Insulating properties are rated by a national standard measurement called an R-value.
The higher the R-value, the more resistant the element is to conductively passing heat.
To give a basic reference, a typical double pained window has an R-value of about 7 to 9.
In Colorado climates a typical attic insulation value is recommended to be above R-30,
though in more modern construction R-38 to 48 values are common. Some common varieties are
fiberglass, fiberglass batt, foam, bag wool, rock wool, cellulose, cellulose, vermiculite,
and wood chips, each with a different R-value density.
Insulation is one element in a
tightly knit constructions system intended to improve indoor comfort and reduce energy
consumption. Insulation should never be applied without considering its effect on other
aspects of construction of existing elements of the home. Some additional factors to
consider when evaluating roof and ceiling insulation are density and compressibility,
air leakage, moisture control, and fire safety.
Each type of insulation has a density
at which its R-value per inch is greatest, but reaching this density is not cost-effective.
For 3.5" thick fiberglass batts, an R-13 batt contains 40% more material, and an R-15 batt
contains 180% more material than an 3.5" R-11 batt. Achieving the maximum possible R-value
for a 3.5" batt requires packing in the equivalent of eight R-11 batts.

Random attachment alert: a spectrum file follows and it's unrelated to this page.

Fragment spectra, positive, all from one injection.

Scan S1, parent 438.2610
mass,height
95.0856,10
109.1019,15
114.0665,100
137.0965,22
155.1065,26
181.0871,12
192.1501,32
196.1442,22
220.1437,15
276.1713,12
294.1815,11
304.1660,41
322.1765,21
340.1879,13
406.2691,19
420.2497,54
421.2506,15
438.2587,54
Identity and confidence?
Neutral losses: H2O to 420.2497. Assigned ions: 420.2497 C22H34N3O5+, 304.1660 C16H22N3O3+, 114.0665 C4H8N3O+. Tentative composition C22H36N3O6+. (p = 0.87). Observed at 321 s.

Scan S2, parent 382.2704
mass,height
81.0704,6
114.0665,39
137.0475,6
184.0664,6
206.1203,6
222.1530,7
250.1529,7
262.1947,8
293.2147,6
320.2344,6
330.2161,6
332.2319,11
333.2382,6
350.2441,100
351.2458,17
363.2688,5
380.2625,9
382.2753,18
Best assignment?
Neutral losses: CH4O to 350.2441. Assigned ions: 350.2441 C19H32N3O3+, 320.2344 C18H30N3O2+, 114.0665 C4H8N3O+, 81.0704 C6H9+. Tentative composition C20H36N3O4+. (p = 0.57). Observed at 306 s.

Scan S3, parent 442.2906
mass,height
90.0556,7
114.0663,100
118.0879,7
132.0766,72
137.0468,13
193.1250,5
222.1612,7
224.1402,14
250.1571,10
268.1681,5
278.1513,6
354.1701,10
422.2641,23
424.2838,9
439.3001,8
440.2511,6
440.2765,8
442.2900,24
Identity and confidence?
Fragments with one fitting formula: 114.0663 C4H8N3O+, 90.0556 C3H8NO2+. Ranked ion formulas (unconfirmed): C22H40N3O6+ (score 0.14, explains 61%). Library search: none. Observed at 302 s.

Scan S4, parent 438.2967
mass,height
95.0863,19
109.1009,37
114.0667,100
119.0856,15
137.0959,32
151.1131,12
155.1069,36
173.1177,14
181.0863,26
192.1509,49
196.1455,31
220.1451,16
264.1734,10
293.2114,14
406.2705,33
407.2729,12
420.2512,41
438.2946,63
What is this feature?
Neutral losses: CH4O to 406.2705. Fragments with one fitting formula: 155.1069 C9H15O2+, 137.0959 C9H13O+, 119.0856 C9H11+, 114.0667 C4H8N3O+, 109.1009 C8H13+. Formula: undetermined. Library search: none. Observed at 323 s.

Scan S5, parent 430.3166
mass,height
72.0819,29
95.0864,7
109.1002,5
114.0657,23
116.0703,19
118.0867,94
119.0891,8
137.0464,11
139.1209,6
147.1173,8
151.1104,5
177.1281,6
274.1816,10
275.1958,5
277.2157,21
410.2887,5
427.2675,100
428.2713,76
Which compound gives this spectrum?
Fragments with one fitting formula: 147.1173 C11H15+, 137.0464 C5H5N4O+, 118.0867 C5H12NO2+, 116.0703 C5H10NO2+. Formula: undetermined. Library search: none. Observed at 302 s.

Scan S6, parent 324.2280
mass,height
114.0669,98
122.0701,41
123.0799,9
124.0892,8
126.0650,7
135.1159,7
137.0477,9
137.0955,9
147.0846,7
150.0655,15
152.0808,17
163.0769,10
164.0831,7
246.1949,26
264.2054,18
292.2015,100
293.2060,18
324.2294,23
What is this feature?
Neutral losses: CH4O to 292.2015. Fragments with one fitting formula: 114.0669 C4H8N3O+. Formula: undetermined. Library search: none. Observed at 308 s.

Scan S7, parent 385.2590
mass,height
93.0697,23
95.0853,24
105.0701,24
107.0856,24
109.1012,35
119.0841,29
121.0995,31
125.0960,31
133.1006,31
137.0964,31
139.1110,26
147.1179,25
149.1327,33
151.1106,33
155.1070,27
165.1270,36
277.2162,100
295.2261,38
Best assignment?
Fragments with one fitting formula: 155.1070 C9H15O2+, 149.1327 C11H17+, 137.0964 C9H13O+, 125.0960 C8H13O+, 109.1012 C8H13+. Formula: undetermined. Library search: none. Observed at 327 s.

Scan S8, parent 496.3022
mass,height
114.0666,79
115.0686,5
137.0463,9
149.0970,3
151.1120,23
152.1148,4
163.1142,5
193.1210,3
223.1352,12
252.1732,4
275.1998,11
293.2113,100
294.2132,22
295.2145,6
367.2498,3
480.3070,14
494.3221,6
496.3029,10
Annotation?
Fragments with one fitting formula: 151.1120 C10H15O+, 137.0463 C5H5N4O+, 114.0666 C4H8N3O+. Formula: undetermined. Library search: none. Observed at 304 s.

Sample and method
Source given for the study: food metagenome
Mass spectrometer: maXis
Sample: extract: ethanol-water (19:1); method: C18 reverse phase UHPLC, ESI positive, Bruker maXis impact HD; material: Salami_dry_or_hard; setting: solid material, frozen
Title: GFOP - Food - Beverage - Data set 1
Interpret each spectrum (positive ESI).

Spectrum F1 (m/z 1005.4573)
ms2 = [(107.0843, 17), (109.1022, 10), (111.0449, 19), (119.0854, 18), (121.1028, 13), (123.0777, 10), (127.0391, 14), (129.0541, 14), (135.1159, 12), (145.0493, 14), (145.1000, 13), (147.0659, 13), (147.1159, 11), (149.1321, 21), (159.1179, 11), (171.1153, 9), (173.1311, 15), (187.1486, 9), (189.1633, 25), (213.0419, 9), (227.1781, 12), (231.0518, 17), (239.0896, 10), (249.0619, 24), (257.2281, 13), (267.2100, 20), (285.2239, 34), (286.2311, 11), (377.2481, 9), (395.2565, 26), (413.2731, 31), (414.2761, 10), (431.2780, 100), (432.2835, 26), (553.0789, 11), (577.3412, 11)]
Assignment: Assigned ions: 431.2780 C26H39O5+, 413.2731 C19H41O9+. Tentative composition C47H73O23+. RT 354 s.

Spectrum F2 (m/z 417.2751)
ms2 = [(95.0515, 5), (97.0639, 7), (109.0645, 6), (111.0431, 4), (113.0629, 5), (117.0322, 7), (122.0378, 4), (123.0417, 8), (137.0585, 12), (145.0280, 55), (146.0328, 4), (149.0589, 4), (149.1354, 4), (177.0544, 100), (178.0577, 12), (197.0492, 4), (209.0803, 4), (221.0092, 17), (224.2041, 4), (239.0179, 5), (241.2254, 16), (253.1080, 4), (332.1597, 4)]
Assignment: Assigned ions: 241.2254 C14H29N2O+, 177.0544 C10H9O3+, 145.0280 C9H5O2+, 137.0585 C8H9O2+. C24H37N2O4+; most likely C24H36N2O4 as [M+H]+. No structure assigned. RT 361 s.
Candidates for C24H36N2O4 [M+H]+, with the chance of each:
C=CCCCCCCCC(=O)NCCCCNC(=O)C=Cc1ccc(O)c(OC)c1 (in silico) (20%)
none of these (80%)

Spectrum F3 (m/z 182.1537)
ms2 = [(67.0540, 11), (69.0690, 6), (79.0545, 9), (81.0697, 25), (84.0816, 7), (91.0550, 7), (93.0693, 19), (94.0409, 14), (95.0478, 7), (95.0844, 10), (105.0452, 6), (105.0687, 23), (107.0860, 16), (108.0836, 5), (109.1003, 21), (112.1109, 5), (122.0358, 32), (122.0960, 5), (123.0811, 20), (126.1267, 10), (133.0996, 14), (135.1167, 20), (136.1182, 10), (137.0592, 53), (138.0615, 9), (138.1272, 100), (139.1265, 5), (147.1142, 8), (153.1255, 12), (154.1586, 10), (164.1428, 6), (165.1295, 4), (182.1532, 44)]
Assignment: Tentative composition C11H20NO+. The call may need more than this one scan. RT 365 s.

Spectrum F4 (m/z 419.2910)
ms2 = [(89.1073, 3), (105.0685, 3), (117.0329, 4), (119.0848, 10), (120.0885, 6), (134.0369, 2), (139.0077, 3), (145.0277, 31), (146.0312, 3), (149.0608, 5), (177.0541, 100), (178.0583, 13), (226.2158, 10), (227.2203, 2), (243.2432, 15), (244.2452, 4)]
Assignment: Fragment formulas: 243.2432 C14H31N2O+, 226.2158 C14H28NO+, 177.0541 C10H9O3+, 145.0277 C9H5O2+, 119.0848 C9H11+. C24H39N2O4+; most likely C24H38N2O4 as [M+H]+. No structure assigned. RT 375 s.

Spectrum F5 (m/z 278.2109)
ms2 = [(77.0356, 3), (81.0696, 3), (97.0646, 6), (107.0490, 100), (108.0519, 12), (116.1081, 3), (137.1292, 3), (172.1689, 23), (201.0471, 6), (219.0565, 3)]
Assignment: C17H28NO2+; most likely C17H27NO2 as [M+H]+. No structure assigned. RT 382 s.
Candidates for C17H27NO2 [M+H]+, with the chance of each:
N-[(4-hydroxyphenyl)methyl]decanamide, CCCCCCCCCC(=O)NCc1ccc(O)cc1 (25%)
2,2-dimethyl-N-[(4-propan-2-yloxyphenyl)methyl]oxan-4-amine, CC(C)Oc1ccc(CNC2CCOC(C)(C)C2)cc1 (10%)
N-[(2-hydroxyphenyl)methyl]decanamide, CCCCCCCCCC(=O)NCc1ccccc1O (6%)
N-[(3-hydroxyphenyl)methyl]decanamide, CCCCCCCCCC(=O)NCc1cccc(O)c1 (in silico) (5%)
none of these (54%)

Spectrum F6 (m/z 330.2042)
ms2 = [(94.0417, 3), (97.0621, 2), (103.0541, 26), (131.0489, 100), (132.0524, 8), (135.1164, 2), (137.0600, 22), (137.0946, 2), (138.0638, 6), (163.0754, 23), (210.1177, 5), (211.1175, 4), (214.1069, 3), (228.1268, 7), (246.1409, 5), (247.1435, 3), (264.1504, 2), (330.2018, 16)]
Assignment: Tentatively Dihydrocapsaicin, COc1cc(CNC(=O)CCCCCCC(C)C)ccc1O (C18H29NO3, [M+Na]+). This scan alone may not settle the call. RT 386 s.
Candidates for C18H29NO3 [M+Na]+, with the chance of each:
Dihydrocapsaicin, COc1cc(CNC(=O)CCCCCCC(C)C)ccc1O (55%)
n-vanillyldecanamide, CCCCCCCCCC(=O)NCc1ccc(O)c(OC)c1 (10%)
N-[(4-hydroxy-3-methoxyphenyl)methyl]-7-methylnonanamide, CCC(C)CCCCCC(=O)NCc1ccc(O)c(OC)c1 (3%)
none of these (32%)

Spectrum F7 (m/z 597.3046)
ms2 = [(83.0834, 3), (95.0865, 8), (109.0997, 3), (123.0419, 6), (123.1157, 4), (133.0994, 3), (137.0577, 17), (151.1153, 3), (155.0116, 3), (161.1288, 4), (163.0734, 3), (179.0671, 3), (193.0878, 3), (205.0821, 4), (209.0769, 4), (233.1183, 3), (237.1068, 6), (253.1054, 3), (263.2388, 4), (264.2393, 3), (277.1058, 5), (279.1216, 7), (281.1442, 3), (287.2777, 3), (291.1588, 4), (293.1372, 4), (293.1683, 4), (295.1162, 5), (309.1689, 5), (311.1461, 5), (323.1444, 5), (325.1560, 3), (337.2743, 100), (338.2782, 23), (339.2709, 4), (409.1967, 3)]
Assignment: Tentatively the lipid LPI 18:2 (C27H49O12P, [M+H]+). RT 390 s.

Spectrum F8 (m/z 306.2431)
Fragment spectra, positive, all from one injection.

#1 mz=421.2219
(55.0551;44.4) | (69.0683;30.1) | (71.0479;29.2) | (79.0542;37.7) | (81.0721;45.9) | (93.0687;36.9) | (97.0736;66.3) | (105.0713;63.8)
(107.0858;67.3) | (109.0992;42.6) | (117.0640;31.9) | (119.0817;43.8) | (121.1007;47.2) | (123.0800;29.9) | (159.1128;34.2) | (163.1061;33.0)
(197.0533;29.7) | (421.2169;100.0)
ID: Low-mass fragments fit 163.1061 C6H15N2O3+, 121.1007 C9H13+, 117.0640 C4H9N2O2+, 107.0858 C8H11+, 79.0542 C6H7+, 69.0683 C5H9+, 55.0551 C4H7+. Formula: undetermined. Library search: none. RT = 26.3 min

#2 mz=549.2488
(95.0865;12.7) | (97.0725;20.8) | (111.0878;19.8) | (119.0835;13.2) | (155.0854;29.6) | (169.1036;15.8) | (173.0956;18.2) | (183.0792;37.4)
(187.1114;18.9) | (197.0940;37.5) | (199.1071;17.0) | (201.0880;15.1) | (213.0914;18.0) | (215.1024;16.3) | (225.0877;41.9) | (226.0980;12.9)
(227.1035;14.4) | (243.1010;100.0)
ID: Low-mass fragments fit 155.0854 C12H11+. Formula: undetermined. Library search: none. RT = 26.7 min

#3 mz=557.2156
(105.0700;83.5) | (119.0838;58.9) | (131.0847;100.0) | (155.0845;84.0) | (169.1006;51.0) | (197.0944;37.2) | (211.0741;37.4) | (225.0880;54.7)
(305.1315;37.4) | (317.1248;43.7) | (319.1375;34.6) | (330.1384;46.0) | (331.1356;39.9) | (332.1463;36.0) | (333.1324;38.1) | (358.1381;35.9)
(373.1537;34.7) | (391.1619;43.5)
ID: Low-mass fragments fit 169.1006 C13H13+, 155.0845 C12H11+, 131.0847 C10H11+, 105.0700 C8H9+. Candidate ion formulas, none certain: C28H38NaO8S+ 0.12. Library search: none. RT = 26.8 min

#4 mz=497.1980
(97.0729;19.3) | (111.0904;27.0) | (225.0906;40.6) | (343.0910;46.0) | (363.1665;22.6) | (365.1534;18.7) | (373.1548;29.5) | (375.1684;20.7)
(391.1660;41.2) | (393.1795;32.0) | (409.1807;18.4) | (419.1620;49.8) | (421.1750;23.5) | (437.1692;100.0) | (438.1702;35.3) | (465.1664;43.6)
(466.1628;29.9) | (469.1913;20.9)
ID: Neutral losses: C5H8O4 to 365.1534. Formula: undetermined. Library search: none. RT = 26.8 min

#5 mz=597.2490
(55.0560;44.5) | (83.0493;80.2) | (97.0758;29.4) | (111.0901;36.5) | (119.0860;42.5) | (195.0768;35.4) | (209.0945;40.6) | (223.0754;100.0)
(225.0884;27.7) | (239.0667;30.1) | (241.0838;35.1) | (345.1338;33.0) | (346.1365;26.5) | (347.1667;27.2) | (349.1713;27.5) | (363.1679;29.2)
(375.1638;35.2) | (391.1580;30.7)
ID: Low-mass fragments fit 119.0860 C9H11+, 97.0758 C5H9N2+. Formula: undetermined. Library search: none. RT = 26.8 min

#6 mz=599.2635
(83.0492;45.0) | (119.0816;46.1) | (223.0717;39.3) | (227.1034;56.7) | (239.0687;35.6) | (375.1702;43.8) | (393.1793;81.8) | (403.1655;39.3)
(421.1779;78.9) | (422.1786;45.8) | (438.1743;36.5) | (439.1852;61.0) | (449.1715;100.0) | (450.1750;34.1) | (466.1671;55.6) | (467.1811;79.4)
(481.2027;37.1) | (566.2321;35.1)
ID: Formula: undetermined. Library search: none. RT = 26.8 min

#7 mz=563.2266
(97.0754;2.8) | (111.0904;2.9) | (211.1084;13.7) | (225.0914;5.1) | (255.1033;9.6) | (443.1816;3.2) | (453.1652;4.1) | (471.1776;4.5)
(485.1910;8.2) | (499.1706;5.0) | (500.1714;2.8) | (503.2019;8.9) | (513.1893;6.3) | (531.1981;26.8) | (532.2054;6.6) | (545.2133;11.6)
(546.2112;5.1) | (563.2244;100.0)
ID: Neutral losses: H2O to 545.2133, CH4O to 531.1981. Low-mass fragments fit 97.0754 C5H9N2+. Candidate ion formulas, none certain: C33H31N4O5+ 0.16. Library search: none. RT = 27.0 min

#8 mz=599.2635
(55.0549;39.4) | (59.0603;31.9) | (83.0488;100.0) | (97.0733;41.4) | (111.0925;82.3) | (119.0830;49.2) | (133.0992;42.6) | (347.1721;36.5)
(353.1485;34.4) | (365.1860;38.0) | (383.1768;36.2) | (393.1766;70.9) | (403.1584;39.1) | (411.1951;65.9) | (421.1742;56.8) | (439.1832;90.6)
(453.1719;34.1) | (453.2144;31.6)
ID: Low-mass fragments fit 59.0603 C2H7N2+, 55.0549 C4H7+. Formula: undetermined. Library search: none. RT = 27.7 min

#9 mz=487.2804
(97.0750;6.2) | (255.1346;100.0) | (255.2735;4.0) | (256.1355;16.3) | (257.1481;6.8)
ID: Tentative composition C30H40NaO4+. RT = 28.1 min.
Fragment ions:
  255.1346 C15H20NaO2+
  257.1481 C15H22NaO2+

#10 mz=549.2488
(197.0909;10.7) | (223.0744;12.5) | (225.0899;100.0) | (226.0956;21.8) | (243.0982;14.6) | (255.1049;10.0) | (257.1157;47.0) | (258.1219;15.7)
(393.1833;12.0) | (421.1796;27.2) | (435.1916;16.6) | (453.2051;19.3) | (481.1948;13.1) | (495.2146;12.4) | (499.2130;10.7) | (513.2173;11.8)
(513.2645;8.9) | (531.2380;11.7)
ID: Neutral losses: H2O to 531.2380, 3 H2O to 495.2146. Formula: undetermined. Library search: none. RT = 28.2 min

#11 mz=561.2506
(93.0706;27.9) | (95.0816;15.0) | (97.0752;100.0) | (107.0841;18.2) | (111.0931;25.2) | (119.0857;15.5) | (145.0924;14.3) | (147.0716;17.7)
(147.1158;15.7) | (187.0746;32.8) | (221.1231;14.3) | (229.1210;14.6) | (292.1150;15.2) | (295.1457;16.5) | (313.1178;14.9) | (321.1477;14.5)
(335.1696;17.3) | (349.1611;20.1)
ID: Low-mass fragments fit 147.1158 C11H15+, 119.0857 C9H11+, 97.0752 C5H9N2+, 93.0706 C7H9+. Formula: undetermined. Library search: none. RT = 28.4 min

An example, and
somewhat consistent throughout different insulation types, a popular "pink" loose-fill
fiberglass insulation posts the following R ratings:
19.50 inches = R49
17.50 inches = R44
15.25 inches = R38
12.00 inches = R30
10.25 inches = R26
8.75 inches = R22
7.50 inches = R19
4.25 inches = R11
The reason for the non-linear relationship is partially due to the stratified densities. As more insulation is blown in on top,
the bottom layers become compressed under the increase weight on top.
Most blown-in, or loose fill insulation tends to settle, reducing
its R-value. To achieve a desired overall R-value for blown in, loose fill insulation, specify the R-value or depth as measured after
settlement. The required bag count per net 1,000 square feet to achieve a given settled R-value is listed on the bag, or can be obtained
from the manufacturer. Monitoring installed bag counts is a convenient way to insure a quality installation.
While cathedral, or vaulted
ceilings do not have an attic space, building codes required fiberglass batt installation with very few exceptions. Some older gable type
homes, however, were constructed at a time when natural gas prices were so affordable that in was not considered to be cost effective to
install attic nor wall insulation. It was rather short sighted, but it was considered that dead air space would provide an adequate and
cost effective (at the time) insulating value.
Incomplete insulation at garage firewall into house.